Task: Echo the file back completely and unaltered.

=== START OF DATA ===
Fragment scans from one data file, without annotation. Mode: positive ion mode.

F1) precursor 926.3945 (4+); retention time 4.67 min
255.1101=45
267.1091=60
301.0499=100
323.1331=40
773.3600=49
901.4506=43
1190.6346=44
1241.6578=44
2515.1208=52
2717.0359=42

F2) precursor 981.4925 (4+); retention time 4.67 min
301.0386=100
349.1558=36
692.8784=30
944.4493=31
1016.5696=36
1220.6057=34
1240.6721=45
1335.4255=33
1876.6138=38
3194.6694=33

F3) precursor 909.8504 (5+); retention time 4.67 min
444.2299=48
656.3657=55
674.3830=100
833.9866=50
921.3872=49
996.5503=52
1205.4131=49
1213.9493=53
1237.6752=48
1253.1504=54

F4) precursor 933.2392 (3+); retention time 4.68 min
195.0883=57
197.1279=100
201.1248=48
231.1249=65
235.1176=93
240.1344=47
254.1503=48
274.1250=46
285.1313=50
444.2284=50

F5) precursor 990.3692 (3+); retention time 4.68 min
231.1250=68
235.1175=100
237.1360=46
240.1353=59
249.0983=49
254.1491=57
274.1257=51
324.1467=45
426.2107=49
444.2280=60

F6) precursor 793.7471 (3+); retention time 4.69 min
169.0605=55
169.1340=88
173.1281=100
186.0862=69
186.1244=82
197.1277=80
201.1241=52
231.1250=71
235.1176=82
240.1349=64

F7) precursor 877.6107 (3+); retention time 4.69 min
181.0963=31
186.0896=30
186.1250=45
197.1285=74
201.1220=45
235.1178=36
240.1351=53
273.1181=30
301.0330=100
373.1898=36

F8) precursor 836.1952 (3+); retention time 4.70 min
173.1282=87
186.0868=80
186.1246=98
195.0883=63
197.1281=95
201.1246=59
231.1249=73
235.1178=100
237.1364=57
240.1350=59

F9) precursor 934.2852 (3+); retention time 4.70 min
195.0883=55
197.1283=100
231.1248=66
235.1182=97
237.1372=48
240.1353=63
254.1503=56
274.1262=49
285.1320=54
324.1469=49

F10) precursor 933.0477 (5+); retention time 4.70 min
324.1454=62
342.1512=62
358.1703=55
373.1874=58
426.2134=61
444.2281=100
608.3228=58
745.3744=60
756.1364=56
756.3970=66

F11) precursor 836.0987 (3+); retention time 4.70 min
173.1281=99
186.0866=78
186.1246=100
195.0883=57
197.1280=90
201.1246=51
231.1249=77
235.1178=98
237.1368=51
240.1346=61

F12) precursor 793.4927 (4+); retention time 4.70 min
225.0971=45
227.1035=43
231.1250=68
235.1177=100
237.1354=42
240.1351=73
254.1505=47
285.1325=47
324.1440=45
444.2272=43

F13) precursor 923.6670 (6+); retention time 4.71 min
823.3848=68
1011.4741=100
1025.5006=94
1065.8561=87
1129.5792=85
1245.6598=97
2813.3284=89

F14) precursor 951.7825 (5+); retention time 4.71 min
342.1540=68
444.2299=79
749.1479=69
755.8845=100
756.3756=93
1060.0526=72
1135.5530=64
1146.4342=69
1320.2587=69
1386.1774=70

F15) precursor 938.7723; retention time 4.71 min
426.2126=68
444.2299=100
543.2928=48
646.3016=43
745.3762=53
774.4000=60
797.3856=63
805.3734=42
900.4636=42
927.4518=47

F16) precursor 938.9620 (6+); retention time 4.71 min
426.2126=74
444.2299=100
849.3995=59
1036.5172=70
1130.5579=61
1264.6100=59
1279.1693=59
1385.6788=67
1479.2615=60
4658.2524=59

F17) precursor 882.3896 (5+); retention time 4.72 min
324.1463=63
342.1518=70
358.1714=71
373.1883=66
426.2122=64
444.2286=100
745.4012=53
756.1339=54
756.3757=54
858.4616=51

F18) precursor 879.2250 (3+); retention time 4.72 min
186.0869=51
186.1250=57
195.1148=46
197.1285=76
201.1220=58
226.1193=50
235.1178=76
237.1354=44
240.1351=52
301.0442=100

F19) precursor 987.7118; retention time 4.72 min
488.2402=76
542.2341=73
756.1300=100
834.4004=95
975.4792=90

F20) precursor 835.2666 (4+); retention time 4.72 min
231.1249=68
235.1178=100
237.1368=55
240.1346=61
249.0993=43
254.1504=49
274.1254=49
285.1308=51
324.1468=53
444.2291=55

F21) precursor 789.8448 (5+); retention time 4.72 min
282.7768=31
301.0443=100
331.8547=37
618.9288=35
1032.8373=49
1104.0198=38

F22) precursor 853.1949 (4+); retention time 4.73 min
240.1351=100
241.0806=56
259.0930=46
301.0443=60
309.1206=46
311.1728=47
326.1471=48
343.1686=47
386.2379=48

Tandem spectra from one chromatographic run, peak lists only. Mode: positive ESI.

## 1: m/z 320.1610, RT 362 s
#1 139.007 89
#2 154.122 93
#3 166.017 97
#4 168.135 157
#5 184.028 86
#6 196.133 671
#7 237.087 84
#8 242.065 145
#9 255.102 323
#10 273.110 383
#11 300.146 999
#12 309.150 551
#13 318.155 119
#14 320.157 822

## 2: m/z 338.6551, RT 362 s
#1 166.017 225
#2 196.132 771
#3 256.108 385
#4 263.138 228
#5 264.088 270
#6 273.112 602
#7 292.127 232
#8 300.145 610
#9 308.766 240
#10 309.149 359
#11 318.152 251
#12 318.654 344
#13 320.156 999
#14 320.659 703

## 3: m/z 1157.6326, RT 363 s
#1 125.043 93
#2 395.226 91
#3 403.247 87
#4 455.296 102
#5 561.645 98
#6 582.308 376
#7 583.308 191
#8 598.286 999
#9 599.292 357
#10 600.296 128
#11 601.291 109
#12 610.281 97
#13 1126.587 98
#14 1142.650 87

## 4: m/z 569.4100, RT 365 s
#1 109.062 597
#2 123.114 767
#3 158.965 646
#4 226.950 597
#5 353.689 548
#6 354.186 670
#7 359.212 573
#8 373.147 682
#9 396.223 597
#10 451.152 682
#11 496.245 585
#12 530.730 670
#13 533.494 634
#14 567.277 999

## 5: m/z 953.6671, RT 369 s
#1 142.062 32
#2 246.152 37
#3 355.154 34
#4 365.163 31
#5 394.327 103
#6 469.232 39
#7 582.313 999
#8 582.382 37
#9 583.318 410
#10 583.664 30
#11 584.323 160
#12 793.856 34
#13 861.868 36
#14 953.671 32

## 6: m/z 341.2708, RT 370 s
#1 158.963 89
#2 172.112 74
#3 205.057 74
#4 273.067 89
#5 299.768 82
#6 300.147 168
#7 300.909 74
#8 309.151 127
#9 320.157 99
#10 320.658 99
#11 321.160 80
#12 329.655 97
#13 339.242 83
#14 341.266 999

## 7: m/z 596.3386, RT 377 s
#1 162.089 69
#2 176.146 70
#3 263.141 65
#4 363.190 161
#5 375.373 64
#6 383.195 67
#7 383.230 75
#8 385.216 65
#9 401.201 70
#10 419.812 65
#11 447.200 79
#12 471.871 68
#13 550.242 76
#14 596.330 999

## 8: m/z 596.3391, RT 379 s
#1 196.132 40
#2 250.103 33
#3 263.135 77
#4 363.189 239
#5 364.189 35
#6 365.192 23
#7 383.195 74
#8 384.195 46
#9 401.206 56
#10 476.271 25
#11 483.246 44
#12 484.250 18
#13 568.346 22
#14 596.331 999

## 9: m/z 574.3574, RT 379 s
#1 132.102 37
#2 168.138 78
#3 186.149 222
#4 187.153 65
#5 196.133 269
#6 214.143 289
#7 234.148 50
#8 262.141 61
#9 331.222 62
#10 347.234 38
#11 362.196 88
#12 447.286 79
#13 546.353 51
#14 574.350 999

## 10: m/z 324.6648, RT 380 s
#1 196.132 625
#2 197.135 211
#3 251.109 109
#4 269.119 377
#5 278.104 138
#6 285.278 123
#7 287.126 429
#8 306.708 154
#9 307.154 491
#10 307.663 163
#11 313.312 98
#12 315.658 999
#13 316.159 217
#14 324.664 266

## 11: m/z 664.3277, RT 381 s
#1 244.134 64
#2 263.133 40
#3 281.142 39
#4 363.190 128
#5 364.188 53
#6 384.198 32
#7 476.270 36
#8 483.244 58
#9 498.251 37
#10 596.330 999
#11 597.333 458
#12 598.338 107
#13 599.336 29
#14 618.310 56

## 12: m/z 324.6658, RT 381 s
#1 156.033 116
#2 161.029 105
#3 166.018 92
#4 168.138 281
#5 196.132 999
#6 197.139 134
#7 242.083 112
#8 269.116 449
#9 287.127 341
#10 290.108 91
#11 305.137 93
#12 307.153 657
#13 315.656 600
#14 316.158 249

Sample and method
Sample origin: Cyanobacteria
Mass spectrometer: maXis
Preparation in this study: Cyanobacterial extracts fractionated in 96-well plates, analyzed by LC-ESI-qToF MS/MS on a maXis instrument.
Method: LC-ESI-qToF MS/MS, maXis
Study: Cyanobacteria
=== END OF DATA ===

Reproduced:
Fragment scans from one data file, without annotation. Mode: positive ion mode.

F1) precursor 926.3945 (4+); retention time 4.67 min
255.1101=45
267.1091=60
301.0499=100
323.1331=40
773.3600=49
901.4506=43
1190.6346=44
1241.6578=44
2515.1208=52
2717.0359=42

F2) precursor 981.4925 (4+); retention time 4.67 min
301.0386=100
349.1558=36
692.8784=30
944.4493=31
1016.5696=36
1220.6057=34
1240.6721=45
1335.4255=33
1876.6138=38
3194.6694=33

F3) precursor 909.8504 (5+); retention time 4.67 min
444.2299=48
656.3657=55
674.3830=100
833.9866=50
921.3872=49
996.5503=52
1205.4131=49
1213.9493=53
1237.6752=48
1253.1504=54

F4) precursor 933.2392 (3+); retention time 4.68 min
195.0883=57
197.1279=100
201.1248=48
231.1249=65
235.1176=93
240.1344=47
254.1503=48
274.1250=46
285.1313=50
444.2284=50

F5) precursor 990.3692 (3+); retention time 4.68 min
231.1250=68
235.1175=100
237.1360=46
240.1353=59
249.0983=49
254.1491=57
274.1257=51
324.1467=45
426.2107=49
444.2280=60

F6) precursor 793.7471 (3+); retention time 4.69 min
169.0605=55
169.1340=88
173.1281=100
186.0862=69
186.1244=82
197.1277=80
201.1241=52
231.1250=71
235.1176=82
240.1349=64

F7) precursor 877.6107 (3+); retention time 4.69 min
181.0963=31
186.0896=30
186.1250=45
197.1285=74
201.1220=45
235.1178=36
240.1351=53
273.1181=30
301.0330=100
373.1898=36

F8) precursor 836.1952 (3+); retention time 4.70 min
173.1282=87
186.0868=80
186.1246=98
195.0883=63
197.1281=95
201.1246=59
231.1249=73
235.1178=100
237.1364=57
240.1350=59

F9) precursor 934.2852 (3+); retention time 4.70 min
195.0883=55
197.1283=100
231.1248=66
235.1182=97
237.1372=48
240.1353=63
254.1503=56
274.1262=49
285.1320=54
324.1469=49

F10) precursor 933.0477 (5+); retention time 4.70 min
324.1454=62
342.1512=62
358.1703=55
373.1874=58
426.2134=61
444.2281=100
608.3228=58
745.3744=60
756.1364=56
756.3970=66

F11) precursor 836.0987 (3+); retention time 4.70 min
173.1281=99
186.0866=78
186.1246=100
195.0883=57
197.1280=90
201.1246=51
231.1249=77
235.1178=98
237.1368=51
240.1346=61

F12) precursor 793.4927 (4+); retention time 4.70 min
225.0971=45
227.1035=43
231.1250=68
235.1177=100
237.1354=42
240.1351=73
254.1505=47
285.1325=47
324.1440=45
444.2272=43

F13) precursor 923.6670 (6+); retention time 4.71 min
823.3848=68
1011.4741=100
1025.5006=94
1065.8561=87
1129.5792=85
1245.6598=97
2813.3284=89

F14) precursor 951.7825 (5+); retention time 4.71 min
342.1540=68
444.2299=79
749.1479=69
755.8845=100
756.3756=93
1060.0526=72
1135.5530=64
1146.4342=69
1320.2587=69
1386.1774=70

F15) precursor 938.7723; retention time 4.71 min
426.2126=68
444.2299=100
543.2928=48
646.3016=43
745.3762=53
774.4000=60
797.3856=63
805.3734=42
900.4636=42
927.4518=47

F16) precursor 938.9620 (6+); retention time 4.71 min
426.2126=74
444.2299=100
849.3995=59
1036.5172=70
1130.5579=61
1264.6100=59
1279.1693=59
1385.6788=67
1479.2615=60
4658.2524=59

F17) precursor 882.3896 (5+); retention time 4.72 min
324.1463=63
342.1518=70
358.1714=71
373.1883=66
426.2122=64
444.2286=100
745.4012=53
756.1339=54
756.3757=54
858.4616=51

F18) precursor 879.2250 (3+); retention time 4.72 min
186.0869=51
186.1250=57
195.1148=46
197.1285=76
201.1220=58
226.1193=50
235.1178=76
237.1354=44
240.1351=52
301.0442=100

F19) precursor 987.7118; retention time 4.72 min
488.2402=76
542.2341=73
756.1300=100
834.4004=95
975.4792=90

F20) precursor 835.2666 (4+); retention time 4.72 min
231.1249=68
235.1178=100
237.1368=55
240.1346=61
249.0993=43
254.1504=49
274.1254=49
285.1308=51
324.1468=53
444.2291=55

F21) precursor 789.8448 (5+); retention time 4.72 min
282.7768=31
301.0443=100
331.8547=37
618.9288=35
1032.8373=49
1104.0198=38

F22) precursor 853.1949 (4+); retention time 4.73 min
240.1351=100
241.0806=56
259.0930=46
301.0443=60
309.1206=46
311.1728=47
326.1471=48
343.1686=47
386.2379=48

Tandem spectra from one chromatographic run, peak lists only. Mode: positive ESI.

## 1: m/z 320.1610, RT 362 s
#1 139.007 89
#2 154.122 93
#3 166.017 97
#4 168.135 157
#5 184.028 86
#6 196.133 671
#7 237.087 84
#8 242.065 145
#9 255.102 323
#10 273.110 383
#11 300.146 999
#12 309.150 551
#13 318.155 119
#14 320.157 822

## 2: m/z 338.6551, RT 362 s
#1 166.017 225
#2 196.132 771
#3 256.108 385
#4 263.138 228
#5 264.088 270
#6 273.112 602
#7 292.127 232
#8 300.145 610
#9 308.766 240
#10 309.149 359
#11 318.152 251
#12 318.654 344
#13 320.156 999
#14 320.659 703

## 3: m/z 1157.6326, RT 363 s
#1 125.043 93
#2 395.226 91
#3 403.247 87
#4 455.296 102
#5 561.645 98
#6 582.308 376
#7 583.308 191
#8 598.286 999
#9 599.292 357
#10 600.296 128
#11 601.291 109
#12 610.281 97
#13 1126.587 98
#14 1142.650 87

## 4: m/z 569.4100, RT 365 s
#1 109.062 597
#2 123.114 767
#3 158.965 646
#4 226.950 597
#5 353.689 548
#6 354.186 670
#7 359.212 573
#8 373.147 682
#9 396.223 597
#10 451.152 682
#11 496.245 585
#12 530.730 670
#13 533.494 634
#14 567.277 999

## 5: m/z 953.6671, RT 369 s
#1 142.062 32
#2 246.152 37
#3 355.154 34
#4 365.163 31
#5 394.327 103
#6 469.232 39
#7 582.313 999
#8 582.382 37
#9 583.318 410
#10 583.664 30
#11 584.323 160
#12 793.856 34
#13 861.868 36
#14 953.671 32

## 6: m/z 341.2708, RT 370 s
#1 158.963 89
#2 172.112 74
#3 205.057 74
#4 273.067 89
#5 299.768 82
#6 300.147 168
#7 300.909 74
#8 309.151 127
#9 320.157 99
#10 320.658 99
#11 321.160 80
#12 329.655 97
#13 339.242 83
#14 341.266 999

## 7: m/z 596.3386, RT 377 s
#1 162.089 69
#2 176.146 70
#3 263.141 65
#4 363.190 161
#5 375.373 64
#6 383.195 67
#7 383.230 75
#8 385.216 65
#9 401.201 70
#10 419.812 65
#11 447.200 79
#12 471.871 68
#13 550.242 76
#14 596.330 999

## 8: m/z 596.3391, RT 379 s
#1 196.132 40
#2 250.103 33
#3 263.135 77
#4 363.189 239
#5 364.189 35
#6 365.192 23
#7 383.195 74
#8 384.195 46
#9 401.206 56
#10 476.271 25
#11 483.246 44
#12 484.250 18
#13 568.346 22
#14 596.331 999

## 9: m/z 574.3574, RT 379 s
#1 132.102 37
#2 168.138 78
#3 186.149 222
#4 187.153 65
#5 196.133 269
#6 214.143 289
#7 234.148 50
#8 262.141 61
#9 331.222 62
#10 347.234 38
#11 362.196 88
#12 447.286 79
#13 546.353 51
#14 574.350 999

## 10: m/z 324.6648, RT 380 s
#1 196.132 625
#2 197.135 211
#3 251.109 109
#4 269.119 377
#5 278.104 138
#6 285.278 123
#7 287.126 429
#8 306.708 154
#9 307.154 491
#10 307.663 163
#11 313.312 98
#12 315.658 999
#13 316.159 217
#14 324.664 266

## 11: m/z 664.3277, RT 381 s
#1 244.134 64
#2 263.133 40
#3 281.142 39
#4 363.190 128
#5 364.188 53
#6 384.198 32
#7 476.270 36
#8 483.244 58
#9 498.251 37
#10 596.330 999
#11 597.333 458
#12 598.338 107
#13 599.336 29
#14 618.310 56

## 12: m/z 324.6658, RT 381 s
#1 156.033 116
#2 161.029 105
#3 166.018 92
#4 168.138 281
#5 196.132 999
#6 197.139 134
#7 242.083 112
#8 269.116 449
#9 287.127 341
#10 290.108 91
#11 305.137 93
#12 307.153 657
#13 315.656 600
#14 316.158 249

Sample and method
Sample origin: Cyanobacteria
Mass spectrometer: maXis
Preparation in this study: Cyanobacterial extracts fractionated in 96-well plates, analyzed by LC-ESI-qToF MS/MS on a maXis instrument.
Method: LC-ESI-qToF MS/MS, maXis
Study: Cyanobacteria